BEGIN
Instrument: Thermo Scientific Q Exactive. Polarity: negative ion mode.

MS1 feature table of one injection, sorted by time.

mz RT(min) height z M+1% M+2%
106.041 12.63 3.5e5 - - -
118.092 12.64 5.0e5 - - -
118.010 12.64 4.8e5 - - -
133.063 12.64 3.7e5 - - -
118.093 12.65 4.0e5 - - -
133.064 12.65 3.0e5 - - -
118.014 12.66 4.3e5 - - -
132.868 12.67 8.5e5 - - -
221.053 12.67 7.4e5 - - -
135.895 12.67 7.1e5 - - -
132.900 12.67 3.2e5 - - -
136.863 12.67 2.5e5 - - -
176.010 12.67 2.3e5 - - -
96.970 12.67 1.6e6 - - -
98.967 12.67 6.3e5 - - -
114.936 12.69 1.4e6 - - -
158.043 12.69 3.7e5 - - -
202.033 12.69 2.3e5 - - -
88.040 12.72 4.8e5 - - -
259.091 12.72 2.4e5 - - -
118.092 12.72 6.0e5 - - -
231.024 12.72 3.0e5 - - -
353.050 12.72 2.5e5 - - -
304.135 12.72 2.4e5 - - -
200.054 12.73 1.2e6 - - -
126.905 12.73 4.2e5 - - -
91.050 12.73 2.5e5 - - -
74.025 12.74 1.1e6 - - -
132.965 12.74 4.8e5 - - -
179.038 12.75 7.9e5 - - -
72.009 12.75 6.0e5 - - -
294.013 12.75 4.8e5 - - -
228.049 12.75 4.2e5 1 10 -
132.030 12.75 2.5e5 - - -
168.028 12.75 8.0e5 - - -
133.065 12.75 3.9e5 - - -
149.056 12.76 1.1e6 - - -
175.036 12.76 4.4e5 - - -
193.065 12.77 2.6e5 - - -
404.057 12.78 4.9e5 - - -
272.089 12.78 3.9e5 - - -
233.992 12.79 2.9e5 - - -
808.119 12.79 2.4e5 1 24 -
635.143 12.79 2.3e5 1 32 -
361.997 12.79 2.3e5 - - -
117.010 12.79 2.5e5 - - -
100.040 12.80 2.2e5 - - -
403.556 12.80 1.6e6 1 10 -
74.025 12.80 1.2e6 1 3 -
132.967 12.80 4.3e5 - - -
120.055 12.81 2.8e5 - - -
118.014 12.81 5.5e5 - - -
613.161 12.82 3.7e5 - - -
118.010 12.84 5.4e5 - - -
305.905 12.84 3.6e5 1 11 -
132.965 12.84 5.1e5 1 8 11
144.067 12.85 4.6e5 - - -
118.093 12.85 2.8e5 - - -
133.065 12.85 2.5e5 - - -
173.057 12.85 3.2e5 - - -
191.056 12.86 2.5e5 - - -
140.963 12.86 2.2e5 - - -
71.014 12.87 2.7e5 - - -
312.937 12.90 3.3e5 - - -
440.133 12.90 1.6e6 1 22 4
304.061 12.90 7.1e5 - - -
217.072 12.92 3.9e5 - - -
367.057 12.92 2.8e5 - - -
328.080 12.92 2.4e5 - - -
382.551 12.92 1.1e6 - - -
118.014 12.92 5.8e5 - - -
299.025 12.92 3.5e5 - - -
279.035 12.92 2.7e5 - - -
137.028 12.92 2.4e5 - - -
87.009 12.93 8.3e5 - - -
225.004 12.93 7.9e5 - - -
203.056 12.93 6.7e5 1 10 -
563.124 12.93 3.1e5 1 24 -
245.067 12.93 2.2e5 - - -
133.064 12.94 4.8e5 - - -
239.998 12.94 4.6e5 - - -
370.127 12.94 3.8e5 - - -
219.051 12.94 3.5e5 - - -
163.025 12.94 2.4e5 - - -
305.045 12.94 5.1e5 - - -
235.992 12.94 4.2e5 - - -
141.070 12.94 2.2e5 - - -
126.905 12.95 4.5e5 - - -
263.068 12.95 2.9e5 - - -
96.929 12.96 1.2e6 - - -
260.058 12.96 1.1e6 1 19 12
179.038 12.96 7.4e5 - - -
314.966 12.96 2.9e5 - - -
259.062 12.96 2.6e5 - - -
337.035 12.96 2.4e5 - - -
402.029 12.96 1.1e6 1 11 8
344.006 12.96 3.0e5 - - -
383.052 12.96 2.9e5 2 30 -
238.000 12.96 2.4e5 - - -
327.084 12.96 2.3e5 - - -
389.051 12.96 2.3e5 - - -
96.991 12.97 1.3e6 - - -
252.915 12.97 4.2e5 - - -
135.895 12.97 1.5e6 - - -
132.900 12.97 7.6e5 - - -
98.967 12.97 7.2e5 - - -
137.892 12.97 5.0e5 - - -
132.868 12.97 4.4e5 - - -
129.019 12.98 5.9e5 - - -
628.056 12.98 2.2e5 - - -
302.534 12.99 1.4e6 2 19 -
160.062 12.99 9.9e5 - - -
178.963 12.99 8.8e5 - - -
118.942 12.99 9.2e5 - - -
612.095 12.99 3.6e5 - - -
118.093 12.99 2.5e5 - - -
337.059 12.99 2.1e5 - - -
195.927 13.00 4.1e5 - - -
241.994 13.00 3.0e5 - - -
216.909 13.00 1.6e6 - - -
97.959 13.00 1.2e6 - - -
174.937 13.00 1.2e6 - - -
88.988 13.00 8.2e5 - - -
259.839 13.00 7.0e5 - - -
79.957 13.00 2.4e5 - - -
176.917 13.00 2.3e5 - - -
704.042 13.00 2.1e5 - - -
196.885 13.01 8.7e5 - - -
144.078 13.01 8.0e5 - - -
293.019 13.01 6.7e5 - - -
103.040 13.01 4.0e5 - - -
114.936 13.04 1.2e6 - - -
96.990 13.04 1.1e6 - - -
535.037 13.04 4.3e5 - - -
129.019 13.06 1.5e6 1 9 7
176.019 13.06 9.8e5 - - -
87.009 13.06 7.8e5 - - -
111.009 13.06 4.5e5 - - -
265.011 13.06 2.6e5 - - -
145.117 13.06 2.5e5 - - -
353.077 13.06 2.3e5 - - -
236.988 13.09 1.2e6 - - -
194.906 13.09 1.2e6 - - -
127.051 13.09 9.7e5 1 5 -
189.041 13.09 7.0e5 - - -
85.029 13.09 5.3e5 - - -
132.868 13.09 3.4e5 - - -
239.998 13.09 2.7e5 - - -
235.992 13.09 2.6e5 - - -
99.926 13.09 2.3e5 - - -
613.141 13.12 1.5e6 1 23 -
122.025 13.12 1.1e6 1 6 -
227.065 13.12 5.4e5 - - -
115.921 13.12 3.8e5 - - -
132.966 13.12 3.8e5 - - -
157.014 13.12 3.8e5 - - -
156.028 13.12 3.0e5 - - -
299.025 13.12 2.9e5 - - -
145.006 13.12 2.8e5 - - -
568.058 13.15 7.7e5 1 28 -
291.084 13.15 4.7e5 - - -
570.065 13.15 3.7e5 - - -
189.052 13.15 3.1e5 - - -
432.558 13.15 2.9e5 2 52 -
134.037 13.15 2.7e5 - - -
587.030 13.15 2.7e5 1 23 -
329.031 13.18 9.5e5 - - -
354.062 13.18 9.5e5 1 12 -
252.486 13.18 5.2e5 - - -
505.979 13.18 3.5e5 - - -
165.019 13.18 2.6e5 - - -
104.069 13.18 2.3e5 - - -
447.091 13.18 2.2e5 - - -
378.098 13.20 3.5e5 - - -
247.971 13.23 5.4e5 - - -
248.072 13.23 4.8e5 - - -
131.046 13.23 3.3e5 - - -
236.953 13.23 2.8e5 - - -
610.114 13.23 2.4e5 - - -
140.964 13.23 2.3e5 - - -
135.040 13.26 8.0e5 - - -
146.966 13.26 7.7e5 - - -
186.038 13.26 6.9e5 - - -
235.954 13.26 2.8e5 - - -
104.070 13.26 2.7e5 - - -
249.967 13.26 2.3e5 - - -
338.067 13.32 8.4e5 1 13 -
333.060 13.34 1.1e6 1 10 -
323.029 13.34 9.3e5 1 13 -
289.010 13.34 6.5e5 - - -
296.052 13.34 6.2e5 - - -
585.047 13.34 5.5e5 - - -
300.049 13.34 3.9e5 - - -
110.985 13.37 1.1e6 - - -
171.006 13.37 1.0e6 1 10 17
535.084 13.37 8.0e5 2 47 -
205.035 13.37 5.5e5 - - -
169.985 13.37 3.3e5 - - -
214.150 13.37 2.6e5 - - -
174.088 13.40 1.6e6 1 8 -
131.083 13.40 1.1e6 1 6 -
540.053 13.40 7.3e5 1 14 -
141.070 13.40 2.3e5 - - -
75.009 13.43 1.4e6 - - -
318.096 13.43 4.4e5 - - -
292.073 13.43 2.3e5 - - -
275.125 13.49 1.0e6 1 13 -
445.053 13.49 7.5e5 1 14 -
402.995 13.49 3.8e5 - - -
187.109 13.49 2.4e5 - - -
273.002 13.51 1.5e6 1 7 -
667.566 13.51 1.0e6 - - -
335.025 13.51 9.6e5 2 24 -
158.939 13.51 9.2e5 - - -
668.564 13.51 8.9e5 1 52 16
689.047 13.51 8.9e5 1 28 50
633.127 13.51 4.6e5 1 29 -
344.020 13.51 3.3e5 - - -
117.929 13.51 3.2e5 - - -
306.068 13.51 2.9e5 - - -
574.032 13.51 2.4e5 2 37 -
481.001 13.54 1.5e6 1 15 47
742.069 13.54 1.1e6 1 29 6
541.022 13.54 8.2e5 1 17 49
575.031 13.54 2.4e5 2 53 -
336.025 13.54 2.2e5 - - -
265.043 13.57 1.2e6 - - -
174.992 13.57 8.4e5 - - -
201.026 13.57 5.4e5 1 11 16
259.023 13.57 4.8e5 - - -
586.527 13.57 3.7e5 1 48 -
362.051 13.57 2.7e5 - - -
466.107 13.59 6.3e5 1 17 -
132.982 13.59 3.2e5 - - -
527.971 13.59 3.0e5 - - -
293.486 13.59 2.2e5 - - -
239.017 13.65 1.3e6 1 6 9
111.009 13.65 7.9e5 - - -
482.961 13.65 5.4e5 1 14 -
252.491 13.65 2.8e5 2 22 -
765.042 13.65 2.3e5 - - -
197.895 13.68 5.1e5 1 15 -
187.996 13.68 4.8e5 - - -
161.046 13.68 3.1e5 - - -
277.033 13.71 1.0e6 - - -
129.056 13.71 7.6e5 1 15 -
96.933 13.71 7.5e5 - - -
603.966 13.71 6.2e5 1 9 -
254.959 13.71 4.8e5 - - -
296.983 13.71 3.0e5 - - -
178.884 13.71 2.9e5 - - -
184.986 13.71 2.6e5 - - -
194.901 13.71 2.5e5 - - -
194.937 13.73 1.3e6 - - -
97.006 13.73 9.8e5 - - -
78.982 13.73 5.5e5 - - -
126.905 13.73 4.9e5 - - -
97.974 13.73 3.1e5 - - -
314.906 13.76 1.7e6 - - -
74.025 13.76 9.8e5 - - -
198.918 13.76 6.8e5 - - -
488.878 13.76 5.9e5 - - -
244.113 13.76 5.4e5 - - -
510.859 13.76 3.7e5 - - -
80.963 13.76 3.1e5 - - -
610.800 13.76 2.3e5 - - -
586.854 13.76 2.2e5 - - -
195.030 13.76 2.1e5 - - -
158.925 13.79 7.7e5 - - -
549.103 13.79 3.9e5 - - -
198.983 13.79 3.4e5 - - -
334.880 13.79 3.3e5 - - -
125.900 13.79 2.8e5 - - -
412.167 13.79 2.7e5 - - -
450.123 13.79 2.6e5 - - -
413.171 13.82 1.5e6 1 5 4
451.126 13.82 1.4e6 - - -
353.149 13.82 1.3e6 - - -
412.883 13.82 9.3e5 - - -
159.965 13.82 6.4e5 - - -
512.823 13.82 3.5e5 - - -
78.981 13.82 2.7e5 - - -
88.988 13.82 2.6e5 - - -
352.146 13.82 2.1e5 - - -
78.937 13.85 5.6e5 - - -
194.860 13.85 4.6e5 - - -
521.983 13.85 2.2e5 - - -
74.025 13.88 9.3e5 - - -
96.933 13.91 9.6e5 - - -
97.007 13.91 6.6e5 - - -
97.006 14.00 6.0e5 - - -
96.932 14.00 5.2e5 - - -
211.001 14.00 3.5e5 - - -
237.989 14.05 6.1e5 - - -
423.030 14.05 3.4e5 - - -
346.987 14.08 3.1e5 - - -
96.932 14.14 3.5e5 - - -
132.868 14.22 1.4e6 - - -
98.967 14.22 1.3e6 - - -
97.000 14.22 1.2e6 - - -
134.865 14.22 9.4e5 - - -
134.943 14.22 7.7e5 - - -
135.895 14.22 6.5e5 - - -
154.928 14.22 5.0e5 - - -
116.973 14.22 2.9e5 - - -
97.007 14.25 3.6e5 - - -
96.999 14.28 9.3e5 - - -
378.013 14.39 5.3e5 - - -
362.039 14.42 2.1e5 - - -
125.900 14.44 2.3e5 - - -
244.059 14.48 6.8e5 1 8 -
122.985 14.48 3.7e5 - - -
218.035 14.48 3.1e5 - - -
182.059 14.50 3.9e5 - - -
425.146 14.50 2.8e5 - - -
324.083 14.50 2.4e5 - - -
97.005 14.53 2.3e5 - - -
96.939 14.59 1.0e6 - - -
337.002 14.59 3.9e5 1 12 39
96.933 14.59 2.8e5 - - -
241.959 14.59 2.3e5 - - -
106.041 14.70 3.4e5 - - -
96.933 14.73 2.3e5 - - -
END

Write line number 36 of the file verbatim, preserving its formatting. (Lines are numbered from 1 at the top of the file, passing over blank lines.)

228.049 12.75 4.2e5 1 10 -